Food Systems

As a Food Systems student, you will study the systems that feed the human population. Components of a food system include farming, food processing, distribution, consumption, recycling, and much more. It’s an interconnected set of biological, technological, economic, and social activities that are essential to society.

Food systems can range from local to international, from traditional to organic. You’ll learn to solve real-world problems sustainably, and study possible improvements to the food system. Life as we know it depends on food systems functioning successfully.

Tracks

Organic and Local Food Production: Focus on how to grow food organically, what that means, and how to market the products. Studies also include plant and soil health.

Agroecology: Focus on the interaction of food plants and their environment. Studies include soils, plant physiology, and ecology.This approach to the whole system can lead to developing new systems that address problems facing conventional and organic farming. Consumers and Markets: This track focuses on the business aspects of food marketing, finance, food safety, nutrition, and entrepreneurship.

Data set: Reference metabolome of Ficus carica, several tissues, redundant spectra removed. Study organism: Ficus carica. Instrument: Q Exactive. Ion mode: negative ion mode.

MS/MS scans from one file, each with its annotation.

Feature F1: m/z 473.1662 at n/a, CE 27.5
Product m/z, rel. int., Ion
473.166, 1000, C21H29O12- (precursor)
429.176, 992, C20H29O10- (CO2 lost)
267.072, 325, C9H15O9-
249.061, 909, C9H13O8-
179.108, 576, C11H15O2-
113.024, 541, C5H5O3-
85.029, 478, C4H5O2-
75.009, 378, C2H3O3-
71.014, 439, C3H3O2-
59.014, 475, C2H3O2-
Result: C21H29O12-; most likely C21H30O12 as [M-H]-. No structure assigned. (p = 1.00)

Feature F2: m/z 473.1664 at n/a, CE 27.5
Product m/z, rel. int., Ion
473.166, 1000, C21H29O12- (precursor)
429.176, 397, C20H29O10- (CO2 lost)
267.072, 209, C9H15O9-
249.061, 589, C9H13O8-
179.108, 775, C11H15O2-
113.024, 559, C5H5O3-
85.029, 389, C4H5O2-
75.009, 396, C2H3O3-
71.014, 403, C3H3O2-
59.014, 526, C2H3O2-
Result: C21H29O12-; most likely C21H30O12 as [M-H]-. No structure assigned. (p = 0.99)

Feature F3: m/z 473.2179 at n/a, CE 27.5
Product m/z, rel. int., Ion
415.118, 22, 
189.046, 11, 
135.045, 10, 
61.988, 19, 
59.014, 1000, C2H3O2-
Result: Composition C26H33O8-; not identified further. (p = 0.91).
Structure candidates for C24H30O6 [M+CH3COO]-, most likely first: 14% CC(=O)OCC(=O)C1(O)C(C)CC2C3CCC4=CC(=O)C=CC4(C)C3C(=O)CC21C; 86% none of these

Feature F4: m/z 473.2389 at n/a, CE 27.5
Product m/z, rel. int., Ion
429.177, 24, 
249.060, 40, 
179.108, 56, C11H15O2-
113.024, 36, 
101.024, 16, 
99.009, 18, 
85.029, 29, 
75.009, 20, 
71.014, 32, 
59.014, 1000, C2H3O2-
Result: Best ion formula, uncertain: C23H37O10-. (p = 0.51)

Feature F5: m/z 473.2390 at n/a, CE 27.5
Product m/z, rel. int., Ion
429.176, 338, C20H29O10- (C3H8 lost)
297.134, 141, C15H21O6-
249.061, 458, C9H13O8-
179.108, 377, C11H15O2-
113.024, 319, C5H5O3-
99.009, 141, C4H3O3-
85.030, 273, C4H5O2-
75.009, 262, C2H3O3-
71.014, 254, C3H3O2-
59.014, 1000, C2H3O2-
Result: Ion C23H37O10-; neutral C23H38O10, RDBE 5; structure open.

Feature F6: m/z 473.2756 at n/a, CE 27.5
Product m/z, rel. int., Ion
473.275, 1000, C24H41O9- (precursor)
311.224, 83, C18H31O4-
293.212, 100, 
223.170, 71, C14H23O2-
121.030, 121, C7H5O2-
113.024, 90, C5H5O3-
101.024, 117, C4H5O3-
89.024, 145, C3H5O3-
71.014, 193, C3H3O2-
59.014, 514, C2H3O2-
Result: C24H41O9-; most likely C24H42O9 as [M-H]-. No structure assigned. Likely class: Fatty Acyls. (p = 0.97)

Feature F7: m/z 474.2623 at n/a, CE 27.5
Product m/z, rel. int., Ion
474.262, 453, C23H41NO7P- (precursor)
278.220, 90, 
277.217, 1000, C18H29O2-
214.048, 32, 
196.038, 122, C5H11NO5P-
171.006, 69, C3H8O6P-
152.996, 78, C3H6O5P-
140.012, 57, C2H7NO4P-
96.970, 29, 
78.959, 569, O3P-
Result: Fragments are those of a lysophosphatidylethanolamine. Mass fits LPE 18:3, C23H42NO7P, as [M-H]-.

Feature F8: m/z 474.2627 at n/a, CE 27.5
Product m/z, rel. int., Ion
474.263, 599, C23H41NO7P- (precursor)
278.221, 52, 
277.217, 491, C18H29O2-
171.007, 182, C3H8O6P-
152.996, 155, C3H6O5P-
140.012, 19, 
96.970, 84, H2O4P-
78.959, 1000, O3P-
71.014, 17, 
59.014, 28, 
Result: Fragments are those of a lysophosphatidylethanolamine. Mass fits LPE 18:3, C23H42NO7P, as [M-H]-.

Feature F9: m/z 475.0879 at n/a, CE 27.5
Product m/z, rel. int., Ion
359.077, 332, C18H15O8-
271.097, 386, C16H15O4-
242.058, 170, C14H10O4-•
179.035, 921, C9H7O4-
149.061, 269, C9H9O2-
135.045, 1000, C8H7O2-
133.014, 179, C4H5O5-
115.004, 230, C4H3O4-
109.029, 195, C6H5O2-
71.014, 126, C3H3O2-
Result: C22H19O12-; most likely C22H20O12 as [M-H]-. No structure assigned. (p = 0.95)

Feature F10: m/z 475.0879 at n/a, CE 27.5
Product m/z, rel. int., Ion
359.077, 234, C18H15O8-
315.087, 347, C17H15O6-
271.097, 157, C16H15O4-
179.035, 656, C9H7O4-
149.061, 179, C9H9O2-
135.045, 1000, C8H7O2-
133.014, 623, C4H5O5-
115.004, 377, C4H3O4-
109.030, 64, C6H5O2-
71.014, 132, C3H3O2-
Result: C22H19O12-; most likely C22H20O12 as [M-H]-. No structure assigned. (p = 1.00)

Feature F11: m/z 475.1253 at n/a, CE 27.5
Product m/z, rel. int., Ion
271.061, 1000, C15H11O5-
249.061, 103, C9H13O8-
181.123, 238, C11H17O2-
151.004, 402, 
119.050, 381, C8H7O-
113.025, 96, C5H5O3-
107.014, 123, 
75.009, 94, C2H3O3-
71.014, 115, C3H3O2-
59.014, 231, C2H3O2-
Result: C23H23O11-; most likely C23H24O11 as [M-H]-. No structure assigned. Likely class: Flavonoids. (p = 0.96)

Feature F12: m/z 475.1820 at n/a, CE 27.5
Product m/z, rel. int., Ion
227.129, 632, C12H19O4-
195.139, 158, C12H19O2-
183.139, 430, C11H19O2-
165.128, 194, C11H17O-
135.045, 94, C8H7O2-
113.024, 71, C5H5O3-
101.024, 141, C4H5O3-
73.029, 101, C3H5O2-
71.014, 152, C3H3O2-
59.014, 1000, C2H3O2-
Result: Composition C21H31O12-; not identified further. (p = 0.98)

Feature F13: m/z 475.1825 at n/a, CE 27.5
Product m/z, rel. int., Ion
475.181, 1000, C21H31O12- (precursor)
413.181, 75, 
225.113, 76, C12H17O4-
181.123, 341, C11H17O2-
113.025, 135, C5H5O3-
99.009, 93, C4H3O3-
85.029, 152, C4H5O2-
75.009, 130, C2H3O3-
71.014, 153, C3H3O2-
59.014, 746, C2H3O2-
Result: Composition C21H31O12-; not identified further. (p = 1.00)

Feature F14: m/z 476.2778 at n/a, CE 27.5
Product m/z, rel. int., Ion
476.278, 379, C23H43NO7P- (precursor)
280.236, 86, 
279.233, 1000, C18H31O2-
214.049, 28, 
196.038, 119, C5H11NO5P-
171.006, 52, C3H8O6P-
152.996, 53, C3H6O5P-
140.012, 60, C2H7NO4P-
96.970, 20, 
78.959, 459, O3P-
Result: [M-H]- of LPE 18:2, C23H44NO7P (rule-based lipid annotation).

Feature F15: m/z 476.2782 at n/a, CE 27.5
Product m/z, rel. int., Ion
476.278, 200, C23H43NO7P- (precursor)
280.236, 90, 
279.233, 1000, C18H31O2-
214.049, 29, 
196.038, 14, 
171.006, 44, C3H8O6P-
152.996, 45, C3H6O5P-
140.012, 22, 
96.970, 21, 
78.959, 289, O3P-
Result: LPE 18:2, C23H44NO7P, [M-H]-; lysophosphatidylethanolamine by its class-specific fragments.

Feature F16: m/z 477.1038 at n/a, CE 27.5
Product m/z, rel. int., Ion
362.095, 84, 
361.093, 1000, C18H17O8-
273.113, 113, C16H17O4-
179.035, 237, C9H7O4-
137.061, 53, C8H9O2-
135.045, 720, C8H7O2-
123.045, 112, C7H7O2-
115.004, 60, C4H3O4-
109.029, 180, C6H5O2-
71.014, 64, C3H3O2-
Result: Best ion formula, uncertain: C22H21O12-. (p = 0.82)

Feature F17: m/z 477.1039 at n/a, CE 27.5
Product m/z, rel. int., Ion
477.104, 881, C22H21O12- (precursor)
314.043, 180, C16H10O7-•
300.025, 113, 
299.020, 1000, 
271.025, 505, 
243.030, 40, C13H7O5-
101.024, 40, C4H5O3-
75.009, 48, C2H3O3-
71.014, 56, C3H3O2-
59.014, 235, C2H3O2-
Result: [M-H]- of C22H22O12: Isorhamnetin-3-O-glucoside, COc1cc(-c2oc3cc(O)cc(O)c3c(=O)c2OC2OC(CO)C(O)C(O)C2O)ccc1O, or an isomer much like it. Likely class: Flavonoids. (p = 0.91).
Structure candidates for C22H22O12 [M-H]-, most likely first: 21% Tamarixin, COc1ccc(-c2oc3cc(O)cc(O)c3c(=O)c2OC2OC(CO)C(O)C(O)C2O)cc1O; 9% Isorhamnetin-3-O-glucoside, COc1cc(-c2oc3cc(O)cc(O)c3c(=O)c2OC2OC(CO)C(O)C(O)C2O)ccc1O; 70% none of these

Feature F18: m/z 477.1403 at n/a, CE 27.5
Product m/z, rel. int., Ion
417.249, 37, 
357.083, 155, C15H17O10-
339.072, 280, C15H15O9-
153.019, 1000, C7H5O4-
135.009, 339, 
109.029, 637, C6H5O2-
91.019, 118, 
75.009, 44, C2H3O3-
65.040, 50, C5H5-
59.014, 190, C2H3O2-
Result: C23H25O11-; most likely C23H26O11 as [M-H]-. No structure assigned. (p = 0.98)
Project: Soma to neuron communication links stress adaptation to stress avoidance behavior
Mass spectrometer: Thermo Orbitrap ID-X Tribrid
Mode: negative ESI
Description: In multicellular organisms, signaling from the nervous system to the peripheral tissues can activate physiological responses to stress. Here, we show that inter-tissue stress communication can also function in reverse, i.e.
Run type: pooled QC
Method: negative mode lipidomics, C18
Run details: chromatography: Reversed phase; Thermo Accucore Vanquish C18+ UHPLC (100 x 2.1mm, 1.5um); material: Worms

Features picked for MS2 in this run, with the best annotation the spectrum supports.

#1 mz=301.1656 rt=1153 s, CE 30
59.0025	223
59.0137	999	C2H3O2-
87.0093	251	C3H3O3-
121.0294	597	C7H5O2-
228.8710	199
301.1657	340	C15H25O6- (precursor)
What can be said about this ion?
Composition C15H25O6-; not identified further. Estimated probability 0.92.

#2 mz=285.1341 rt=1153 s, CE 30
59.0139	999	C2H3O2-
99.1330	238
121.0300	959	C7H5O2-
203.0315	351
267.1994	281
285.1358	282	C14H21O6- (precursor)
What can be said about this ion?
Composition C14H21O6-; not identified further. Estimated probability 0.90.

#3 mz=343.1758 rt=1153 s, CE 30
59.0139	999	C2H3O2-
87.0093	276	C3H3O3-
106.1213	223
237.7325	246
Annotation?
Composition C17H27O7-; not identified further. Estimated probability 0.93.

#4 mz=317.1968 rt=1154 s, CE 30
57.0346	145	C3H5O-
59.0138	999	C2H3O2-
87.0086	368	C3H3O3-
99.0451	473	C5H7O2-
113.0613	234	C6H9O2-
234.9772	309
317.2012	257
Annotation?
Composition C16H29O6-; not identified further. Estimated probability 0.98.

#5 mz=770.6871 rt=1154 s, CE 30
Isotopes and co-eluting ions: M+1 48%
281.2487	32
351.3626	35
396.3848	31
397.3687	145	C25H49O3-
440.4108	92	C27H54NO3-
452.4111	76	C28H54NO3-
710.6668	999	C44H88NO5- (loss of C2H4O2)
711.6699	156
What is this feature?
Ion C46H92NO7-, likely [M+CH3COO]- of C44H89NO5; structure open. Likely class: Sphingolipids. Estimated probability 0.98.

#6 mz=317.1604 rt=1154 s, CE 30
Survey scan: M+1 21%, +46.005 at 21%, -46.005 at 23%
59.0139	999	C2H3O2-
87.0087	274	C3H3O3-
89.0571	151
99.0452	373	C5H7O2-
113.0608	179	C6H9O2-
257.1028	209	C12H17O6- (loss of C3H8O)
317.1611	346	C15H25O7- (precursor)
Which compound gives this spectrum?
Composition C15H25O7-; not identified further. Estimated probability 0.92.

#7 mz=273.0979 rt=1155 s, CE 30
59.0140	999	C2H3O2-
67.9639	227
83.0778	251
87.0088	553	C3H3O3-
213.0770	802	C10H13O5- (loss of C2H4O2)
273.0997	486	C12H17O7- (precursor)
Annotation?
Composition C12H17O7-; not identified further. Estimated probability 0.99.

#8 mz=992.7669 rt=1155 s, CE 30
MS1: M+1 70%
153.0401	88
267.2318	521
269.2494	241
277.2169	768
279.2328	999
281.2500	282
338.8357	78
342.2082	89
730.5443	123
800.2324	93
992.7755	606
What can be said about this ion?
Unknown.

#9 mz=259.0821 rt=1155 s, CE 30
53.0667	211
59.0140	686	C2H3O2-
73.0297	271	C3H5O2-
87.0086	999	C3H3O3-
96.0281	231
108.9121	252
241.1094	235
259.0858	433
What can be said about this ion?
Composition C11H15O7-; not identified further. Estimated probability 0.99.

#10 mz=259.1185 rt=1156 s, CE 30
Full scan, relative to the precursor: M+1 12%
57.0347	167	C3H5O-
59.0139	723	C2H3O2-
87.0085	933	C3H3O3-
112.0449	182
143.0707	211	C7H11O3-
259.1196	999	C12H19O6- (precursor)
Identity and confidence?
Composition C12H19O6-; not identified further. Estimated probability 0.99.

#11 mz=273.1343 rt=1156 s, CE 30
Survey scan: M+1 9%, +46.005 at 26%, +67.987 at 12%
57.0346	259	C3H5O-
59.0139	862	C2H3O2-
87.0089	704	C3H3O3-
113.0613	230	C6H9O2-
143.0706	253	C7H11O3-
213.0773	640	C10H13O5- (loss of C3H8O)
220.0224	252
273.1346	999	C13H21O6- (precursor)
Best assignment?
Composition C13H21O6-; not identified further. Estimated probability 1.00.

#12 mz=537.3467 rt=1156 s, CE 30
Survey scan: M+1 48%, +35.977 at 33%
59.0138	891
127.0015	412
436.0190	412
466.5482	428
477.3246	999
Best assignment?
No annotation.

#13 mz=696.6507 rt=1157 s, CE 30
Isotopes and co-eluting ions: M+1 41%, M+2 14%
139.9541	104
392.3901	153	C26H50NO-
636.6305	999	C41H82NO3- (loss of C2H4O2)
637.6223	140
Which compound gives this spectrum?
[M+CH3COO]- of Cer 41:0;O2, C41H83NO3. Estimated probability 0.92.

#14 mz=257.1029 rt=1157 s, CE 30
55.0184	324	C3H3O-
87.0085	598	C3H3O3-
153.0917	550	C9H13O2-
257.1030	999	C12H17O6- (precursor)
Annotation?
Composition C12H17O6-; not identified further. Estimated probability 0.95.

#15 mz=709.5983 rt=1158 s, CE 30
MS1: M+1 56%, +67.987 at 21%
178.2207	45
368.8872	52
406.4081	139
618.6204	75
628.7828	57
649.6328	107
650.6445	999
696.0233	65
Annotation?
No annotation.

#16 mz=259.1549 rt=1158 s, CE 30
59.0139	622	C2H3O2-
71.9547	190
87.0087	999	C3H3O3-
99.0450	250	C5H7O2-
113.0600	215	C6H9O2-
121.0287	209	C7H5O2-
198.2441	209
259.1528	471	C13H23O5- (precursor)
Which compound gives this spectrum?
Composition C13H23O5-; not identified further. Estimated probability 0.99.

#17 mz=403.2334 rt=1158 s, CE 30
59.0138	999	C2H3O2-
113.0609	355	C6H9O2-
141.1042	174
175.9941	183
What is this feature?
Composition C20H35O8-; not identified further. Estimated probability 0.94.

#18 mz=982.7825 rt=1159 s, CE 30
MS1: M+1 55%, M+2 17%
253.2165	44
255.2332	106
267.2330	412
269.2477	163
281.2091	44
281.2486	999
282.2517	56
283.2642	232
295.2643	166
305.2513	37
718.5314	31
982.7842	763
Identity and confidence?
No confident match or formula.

Consumers and Markets: This track focuses on the business aspects of food marketing, finance, food safety, nutrition, and entrepreneurship.

Individualized Studies: Create your own focus in food systems such as food policy or international systems You’ll work with a faculty advisor to develop an approved course plan.

Major Coordinator

Tom Michaels 
michaels@umn.edu
+1 612 624 7711